There are two ways to look at what Don did next. One is that Megan’s words actually inspired him to remember his passion for the job. The other is that their honeymoon phase is over – they fight, he doesn’t call when he’s going to miss dinner, he hates experimental plays and thinks she has a disrespect for what he does. Don was on “love leave” and now he’s officially back to work, and that could mean bad things for his marriage. Either way, the speech Don gave at the Christmas party, that was classic Draper. It takes a talented man to tell a group of people that they’ll be working like dogs over Christmas and have them cheer and applaud at the end of it. It’s something that, as we witnessed, Pete Campbell will never be able to do.
And then there’s Paul Kinsey as a Hare Krishna. The movement would have just begun in New York in 1966, and I completely buy that Kinsey would have gotten sucked in. Kinsey, who had a black girlfriend just because it made him look cooler. And I completely believed that Harry, too, would get so quickly sucked in by the group after his original skepticism.
Paul was left behind when everyone left Sterling Cooper, and Harry was not. Paul’s career slid down, down, down until he ended up with the Hare Krishna, while Harry has experienced relative success. I understand why Harry was so eager to help Paul.
Yes, Harry slept with Lakshmi, the woman Paul loved. That wasn’t a beautiful moment for him, and Harry continues to be a seriously flawed man who both loves his family and seems to be miserable in his marriage. But when he discovered that Lakshmi only really cared about Paul’s gifts as a recruiter (“he really knows how to close”), he did what he could to get Paul away from them forever. Even though Paul’s spec script for Star Trek was terrible, Harry gave him $500 and encouraged him to take off to L.A. and pursue a career in writing.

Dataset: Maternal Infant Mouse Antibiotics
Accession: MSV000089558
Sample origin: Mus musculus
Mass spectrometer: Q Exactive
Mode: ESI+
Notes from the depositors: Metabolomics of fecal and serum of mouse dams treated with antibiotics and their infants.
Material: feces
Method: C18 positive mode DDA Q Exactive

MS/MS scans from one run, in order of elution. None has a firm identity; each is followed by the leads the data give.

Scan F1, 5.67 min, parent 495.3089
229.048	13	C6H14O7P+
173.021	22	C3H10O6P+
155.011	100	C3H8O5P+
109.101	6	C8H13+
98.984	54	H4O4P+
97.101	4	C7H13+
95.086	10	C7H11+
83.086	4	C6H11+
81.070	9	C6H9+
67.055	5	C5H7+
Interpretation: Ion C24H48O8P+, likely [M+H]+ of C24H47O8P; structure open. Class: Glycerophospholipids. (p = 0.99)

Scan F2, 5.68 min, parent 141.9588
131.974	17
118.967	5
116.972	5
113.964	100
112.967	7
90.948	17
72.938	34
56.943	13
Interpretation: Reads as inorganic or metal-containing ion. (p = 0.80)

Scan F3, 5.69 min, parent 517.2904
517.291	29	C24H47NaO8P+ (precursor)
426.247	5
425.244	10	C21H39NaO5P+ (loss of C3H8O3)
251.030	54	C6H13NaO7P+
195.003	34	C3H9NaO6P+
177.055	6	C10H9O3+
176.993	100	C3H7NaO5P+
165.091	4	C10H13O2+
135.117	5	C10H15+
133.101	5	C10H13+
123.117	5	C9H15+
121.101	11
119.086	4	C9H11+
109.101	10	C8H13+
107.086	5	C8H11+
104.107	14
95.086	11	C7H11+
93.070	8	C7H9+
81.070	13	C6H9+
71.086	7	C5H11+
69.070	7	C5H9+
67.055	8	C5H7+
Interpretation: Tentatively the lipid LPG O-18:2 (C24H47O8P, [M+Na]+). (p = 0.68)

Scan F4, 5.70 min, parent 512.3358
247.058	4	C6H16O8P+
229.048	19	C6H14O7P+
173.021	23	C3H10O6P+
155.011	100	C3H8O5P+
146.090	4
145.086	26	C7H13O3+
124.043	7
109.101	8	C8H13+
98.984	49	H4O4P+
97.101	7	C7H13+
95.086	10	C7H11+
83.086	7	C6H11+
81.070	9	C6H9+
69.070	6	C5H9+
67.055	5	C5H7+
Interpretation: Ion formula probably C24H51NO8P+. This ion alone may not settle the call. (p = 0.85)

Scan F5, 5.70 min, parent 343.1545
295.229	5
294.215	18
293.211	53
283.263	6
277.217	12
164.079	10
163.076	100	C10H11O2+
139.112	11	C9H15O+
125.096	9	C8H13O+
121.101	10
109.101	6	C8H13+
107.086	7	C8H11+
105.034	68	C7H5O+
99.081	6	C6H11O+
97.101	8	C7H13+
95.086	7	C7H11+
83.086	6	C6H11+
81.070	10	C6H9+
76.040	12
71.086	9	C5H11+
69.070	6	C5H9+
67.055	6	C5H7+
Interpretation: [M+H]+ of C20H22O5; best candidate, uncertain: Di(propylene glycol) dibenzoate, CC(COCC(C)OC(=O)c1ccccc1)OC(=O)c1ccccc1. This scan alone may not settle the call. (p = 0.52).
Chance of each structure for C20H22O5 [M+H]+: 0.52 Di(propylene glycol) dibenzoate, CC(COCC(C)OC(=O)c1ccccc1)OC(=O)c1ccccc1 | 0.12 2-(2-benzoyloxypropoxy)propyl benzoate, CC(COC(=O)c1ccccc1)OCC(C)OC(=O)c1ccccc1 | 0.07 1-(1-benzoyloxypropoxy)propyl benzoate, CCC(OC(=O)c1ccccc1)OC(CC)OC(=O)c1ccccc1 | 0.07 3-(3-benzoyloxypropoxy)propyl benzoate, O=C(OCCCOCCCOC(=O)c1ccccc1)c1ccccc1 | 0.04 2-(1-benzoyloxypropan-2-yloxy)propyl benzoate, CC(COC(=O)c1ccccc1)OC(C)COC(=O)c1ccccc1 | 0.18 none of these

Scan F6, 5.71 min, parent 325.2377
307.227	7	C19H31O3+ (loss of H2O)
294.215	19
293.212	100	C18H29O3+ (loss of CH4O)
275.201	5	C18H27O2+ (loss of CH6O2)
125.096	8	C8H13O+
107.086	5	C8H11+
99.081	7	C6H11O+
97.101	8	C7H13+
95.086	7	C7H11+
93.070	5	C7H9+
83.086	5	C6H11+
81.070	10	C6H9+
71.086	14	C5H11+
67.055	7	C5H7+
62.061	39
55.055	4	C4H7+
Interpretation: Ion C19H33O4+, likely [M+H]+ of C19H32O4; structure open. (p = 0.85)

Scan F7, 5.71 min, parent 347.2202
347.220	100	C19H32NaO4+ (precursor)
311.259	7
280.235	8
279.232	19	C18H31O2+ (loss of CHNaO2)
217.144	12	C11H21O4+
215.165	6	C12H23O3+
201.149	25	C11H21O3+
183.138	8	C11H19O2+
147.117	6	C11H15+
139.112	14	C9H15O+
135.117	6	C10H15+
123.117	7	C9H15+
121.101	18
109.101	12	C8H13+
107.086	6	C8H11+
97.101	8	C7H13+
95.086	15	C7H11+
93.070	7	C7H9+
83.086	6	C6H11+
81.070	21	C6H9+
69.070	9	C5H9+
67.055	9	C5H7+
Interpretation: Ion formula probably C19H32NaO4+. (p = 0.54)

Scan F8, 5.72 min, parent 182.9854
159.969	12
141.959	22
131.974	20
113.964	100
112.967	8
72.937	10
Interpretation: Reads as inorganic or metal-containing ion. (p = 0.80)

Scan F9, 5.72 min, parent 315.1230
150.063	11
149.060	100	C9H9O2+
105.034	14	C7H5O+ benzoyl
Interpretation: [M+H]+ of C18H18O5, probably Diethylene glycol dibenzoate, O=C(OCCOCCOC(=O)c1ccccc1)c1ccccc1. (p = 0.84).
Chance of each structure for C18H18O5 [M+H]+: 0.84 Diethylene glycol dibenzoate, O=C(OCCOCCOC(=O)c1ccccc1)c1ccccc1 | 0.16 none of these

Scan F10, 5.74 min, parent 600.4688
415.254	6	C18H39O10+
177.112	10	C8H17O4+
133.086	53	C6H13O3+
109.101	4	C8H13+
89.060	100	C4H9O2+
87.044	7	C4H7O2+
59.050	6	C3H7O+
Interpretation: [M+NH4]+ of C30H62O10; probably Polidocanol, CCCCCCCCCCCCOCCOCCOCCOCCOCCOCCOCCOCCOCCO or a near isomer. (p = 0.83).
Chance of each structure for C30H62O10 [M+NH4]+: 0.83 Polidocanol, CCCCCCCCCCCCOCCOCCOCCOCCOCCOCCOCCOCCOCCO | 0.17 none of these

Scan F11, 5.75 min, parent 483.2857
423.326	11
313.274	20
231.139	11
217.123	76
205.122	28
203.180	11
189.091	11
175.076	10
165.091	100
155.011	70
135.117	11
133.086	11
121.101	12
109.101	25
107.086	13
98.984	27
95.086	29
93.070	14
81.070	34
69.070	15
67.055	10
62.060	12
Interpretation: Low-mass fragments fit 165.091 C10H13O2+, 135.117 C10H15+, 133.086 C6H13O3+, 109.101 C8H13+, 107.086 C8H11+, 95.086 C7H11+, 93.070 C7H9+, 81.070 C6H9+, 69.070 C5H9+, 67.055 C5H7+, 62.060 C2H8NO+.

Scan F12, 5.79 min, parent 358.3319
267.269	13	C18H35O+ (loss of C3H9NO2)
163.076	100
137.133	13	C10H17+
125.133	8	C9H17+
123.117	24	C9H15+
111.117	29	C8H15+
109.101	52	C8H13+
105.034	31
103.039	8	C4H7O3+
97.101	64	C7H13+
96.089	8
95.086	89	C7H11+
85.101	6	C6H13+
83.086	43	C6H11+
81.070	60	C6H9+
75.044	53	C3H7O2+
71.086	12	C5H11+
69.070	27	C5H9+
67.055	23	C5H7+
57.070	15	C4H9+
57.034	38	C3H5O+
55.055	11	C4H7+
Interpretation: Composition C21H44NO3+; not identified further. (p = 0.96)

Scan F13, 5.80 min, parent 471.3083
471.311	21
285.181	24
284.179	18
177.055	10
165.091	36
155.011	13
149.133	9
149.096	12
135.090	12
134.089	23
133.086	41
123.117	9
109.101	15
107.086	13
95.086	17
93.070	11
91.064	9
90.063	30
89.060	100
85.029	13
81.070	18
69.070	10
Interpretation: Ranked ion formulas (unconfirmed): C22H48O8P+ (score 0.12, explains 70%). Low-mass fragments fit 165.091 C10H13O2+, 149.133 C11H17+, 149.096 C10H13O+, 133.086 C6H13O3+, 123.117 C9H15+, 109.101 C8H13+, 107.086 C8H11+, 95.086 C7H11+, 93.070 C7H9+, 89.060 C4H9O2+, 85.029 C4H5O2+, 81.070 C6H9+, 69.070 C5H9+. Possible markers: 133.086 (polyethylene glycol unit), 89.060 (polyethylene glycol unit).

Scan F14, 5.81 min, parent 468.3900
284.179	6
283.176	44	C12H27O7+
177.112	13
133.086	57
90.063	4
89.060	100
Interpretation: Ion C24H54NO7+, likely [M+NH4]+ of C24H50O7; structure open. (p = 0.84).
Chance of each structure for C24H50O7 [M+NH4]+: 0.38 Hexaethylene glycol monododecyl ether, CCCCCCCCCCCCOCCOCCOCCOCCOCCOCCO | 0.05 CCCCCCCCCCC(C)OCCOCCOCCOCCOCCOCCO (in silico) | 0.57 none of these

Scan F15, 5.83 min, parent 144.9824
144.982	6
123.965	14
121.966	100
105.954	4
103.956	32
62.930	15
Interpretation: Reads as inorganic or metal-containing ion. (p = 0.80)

Meanwhile, we got a long overdue Lane Pryce storyline. His character has been rather underdeveloped this season – remember the odd story about the girl’s wallet? – and if he’s the one who ends up stepping into the hypothetical empty elevator shaft this season, I wouldn’t necessarily miss him. Certainly not nearly as much as I’d miss Roger, or Pete. And at this point, one can certainly understand how Lane might end up offing himself.
Lane has serious financial woes – he owes $8,000 in taxes to England, and had no way to pay. So he took out a loan for $50,000 (I believe in the name of the company) and announced that there was surplus money that would allow for Christmas bonuses. When the other partners wanted to hold off on that news, he forged a cheque for himself so he could pay the bill in time. And then, when Mohawk pulled their ads because of the strike, the partners decided that they would all forgo their bonuses and only give them to the staff – a way of keeping morale up as they would also be asking everyone to put in long hours over the holidays to work on the Jaguar pitch.
Lane’s stiff, British pride and stoicism has prevented him from confiding his problems in anyone and it can only end badly. Joan will find out, or Don, and I’m not sure what will become of him. What I do know is that Lane seems the kind of gentleman who would rather die than face such humiliating. I won’t be surprised if that happens. (So now we have three people on death watch, don’t we?)
Tags: Mad Men